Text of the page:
Zero Downtime Schema Migrations

As part of our Journey to Continuous Deployment at Invoca, one of the roadblocks to more frequent and flexible deploys was database schema migrations. We had to lock users out during a deploys that contained migrations because when users read or wrote to tables that were being migrated they would get errors. While effective at reducing schema incompatibility errors, our goal was to deploy daily and at any time of day. We needed a way to migrate our databases without having a maintenance window.

We solved the migration problem by using, and later extending, a tool for MySQL from Percona called Online Schema Change. Using triggers and atomic table swapping, Online Schema Change enables you to change table schemas without going out of service. We created a ruby wrapper around the tool and extended the Rails database rake tasks, which allowed us to continue using Rails migration files and reduce the amount of developer workflow changes needed for migrations.

Using the Online Schema Change tool to swap out tables atomically was only half the battle. Running such a migration while users are actively logged in and using the system requires careful management of the code using the database:

  • Columns must be added to tables before any of the code that expects them is deployed.
  • Conversely, code that uses deprecated columns must be deleted and deployed before the columns can be dropped.
  • Renames and re-typing are not possible. You must create a new column, copy data over, then drop the old column in a follow on deploy
  • The online migration process is slow for large tables. In some cases, it can take days to migrate a table.

We created a set of safety checks into our CI pipeline to automate the requirements above. They will fail the build and prevent a deploy if they find:

  • Migrations that cannot be supported by online schema changes. i.e. renames and type changes.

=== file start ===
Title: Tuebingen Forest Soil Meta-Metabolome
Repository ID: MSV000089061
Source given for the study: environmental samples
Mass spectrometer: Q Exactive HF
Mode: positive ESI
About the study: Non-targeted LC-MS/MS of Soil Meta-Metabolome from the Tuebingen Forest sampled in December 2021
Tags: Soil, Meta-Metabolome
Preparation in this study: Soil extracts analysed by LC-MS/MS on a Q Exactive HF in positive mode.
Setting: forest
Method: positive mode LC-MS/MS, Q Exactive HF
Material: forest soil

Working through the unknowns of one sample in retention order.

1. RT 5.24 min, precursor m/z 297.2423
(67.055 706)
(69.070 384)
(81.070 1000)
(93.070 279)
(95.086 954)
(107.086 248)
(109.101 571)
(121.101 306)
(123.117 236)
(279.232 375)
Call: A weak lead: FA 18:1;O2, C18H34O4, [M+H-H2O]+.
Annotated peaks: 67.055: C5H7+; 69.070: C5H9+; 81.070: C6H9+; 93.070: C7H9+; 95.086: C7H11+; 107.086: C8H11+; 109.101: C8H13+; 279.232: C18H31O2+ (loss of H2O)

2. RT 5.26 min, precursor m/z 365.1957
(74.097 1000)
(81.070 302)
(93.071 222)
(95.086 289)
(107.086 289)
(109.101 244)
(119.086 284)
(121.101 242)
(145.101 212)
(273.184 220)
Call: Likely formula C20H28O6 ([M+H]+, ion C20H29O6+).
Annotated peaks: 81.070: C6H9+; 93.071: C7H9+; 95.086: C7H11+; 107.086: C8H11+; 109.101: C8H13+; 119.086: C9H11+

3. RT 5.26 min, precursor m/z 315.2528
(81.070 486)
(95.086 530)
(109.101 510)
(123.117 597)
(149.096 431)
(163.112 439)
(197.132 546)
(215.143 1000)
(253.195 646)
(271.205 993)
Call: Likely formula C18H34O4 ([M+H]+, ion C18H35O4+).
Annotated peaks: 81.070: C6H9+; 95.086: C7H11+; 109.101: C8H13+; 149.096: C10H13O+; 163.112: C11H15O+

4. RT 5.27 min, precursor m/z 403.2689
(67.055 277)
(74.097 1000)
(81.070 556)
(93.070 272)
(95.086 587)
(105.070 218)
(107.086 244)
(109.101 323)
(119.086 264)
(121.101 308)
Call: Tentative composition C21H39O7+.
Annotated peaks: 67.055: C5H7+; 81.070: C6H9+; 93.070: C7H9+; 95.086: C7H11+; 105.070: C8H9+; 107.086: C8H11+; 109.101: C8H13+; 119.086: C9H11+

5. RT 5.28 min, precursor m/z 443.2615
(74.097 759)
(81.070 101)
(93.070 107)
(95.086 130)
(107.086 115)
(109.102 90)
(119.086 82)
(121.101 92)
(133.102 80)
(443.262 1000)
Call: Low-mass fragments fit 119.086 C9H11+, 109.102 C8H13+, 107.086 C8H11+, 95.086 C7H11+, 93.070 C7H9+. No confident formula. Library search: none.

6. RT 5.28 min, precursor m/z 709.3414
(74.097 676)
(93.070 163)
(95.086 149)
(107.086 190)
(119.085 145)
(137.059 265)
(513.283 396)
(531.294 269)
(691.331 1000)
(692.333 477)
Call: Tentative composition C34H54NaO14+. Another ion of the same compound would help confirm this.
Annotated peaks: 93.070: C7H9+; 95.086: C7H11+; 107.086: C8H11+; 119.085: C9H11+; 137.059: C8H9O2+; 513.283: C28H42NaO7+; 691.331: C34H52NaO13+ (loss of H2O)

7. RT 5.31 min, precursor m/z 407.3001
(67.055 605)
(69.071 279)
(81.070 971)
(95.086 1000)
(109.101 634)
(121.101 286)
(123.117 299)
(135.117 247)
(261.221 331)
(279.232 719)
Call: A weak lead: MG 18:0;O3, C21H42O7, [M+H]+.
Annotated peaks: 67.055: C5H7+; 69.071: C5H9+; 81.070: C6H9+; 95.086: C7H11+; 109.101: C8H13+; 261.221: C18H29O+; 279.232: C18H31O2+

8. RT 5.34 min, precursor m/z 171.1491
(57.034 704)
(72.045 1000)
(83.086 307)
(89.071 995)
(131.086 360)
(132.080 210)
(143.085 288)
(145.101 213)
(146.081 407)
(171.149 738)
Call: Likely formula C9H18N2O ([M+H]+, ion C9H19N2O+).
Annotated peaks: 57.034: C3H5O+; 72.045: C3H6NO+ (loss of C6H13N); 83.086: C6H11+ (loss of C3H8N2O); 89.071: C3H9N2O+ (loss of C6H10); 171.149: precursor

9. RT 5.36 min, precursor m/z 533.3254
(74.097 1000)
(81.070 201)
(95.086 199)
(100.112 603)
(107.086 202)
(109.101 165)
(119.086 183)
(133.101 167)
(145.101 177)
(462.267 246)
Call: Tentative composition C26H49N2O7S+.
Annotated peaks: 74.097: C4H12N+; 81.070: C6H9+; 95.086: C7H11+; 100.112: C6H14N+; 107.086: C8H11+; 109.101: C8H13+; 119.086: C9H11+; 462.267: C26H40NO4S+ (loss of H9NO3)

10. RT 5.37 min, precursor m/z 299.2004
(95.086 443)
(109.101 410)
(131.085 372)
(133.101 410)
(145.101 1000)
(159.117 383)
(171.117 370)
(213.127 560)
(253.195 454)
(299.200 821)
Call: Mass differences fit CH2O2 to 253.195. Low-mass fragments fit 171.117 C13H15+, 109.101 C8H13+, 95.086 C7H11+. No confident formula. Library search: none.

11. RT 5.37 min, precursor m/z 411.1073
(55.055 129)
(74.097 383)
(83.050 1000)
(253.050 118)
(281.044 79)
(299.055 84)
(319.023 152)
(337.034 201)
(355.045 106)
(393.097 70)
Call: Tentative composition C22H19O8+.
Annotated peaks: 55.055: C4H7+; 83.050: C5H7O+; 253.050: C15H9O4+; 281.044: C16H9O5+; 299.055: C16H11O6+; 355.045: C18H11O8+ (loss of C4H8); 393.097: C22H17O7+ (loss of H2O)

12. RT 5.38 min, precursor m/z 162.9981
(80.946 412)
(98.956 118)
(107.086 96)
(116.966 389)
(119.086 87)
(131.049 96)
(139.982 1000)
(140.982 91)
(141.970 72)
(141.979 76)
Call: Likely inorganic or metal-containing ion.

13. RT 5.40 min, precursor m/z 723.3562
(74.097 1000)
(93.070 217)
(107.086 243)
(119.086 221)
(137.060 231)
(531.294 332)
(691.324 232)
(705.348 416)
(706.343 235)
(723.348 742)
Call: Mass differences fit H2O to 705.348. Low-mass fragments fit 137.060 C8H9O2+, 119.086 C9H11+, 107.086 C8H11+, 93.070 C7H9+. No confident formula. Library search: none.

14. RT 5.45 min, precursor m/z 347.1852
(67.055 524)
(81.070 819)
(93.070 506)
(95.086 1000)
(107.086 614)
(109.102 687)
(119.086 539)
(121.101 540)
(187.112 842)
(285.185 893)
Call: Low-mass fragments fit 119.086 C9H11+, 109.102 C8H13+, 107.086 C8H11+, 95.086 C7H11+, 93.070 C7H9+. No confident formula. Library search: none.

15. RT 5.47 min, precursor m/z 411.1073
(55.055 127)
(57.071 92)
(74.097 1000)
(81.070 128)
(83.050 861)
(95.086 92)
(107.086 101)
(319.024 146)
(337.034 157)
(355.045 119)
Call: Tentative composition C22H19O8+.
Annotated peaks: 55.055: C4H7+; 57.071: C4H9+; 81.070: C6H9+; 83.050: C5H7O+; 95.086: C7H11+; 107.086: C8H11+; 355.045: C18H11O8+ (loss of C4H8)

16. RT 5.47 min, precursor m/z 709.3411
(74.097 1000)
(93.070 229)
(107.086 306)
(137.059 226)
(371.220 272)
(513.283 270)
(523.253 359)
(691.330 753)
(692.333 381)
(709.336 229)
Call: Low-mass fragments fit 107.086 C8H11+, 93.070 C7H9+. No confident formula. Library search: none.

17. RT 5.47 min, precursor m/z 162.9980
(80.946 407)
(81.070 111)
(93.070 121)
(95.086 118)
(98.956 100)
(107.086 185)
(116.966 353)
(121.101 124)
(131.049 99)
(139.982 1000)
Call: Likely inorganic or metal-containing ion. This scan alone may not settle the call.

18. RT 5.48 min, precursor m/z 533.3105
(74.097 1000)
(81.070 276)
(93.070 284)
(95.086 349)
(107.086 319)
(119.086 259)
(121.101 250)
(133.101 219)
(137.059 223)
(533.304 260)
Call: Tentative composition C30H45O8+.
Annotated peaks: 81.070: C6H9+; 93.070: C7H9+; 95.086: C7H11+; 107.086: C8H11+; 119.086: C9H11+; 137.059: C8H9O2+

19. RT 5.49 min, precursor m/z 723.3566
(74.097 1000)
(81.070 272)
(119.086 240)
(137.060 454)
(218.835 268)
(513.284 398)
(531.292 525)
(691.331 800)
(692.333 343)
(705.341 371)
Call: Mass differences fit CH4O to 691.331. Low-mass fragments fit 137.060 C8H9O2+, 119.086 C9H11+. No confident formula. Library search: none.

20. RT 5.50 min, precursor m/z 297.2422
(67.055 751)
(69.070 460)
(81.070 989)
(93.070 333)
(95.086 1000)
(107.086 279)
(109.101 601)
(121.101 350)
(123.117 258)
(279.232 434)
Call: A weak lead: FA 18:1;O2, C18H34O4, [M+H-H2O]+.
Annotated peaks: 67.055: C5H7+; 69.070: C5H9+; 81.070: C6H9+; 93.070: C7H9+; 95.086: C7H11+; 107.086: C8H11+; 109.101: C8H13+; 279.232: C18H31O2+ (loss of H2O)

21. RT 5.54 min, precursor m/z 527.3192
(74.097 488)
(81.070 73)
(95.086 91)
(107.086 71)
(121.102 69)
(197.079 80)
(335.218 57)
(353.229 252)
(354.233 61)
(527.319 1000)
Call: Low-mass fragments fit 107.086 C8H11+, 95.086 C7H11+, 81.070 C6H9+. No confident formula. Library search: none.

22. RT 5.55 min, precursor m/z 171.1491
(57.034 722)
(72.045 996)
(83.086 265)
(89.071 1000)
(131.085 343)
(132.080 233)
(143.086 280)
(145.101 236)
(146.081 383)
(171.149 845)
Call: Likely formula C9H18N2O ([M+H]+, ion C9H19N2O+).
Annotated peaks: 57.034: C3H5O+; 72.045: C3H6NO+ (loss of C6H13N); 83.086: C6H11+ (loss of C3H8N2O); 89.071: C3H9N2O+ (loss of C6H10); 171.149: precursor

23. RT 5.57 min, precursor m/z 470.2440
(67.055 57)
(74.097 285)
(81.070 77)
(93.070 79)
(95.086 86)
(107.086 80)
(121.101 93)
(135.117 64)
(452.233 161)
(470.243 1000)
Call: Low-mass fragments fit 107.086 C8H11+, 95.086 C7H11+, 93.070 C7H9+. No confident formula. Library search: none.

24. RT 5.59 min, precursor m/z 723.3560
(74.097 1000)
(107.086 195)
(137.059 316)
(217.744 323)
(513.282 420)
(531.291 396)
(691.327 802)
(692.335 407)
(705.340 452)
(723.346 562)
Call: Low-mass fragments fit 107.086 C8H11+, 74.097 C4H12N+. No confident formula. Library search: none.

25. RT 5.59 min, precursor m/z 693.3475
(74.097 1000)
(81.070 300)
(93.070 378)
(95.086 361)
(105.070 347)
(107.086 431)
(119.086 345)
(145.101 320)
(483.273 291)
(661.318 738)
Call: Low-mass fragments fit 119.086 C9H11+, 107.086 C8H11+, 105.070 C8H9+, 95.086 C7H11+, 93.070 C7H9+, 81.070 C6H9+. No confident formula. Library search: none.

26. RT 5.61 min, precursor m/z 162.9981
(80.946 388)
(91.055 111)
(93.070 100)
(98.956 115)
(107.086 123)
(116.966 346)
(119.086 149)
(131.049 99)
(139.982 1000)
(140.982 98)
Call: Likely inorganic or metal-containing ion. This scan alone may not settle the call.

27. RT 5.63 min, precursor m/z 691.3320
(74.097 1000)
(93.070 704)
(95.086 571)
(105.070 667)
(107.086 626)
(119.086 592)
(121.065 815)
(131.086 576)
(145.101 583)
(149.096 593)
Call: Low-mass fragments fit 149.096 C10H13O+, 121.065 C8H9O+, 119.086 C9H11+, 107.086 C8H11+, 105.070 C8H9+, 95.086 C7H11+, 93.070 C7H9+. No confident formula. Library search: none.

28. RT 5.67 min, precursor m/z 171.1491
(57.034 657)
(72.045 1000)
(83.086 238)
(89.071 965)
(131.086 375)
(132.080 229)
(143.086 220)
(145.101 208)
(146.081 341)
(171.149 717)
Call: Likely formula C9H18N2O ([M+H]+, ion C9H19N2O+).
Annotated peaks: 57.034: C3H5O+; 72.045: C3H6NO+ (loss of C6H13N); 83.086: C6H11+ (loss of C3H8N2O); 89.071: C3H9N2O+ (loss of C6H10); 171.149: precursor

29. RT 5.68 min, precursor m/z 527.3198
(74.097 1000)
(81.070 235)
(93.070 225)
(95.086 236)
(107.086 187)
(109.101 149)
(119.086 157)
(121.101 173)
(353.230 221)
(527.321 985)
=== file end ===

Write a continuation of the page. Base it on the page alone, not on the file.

• The existing production code cannot run using the new schema. To verify the compatibility we run the production unit tests against the migrated database. First the production branch is checked out and the sample database is created. Then, the migrations from the deploy branch are run on the sample database. Finally, the production branch’s test suite is run against the migrated sample database. Any failures that occur indicate a schema incompatibility.
  • Dropped columns that are still in use. Columns to be dropped must be annotated as deprecated using an ActiveRecord extension that we built. If the annotated column is accessed by any of the unit tests, the build will fail. If a migration attempts to drop a column that is not marked as deprecated, then the build will fail.
Example of declaring deprecated columns in a Rails model

After running the Online Schema Change tool for about a year we found that, on occasion, the application could not “find” a table that was being migrated. We traced this back to MySQL 5.6’s lack of support for atomic table renames. Support for atomic renames was added in version 5.7 and we were able to update Percona’s script to use the new features. By using this tool and following our strict guidelines around column addition and removal, we are successfully deploying daily without having to lock users out of the system or worry about MySQL schema errors from the application.

Like what you read? Give Nick Burwell a round of applause.

From a quick cheer to a standing ovation, clap to show how much you enjoyed this story.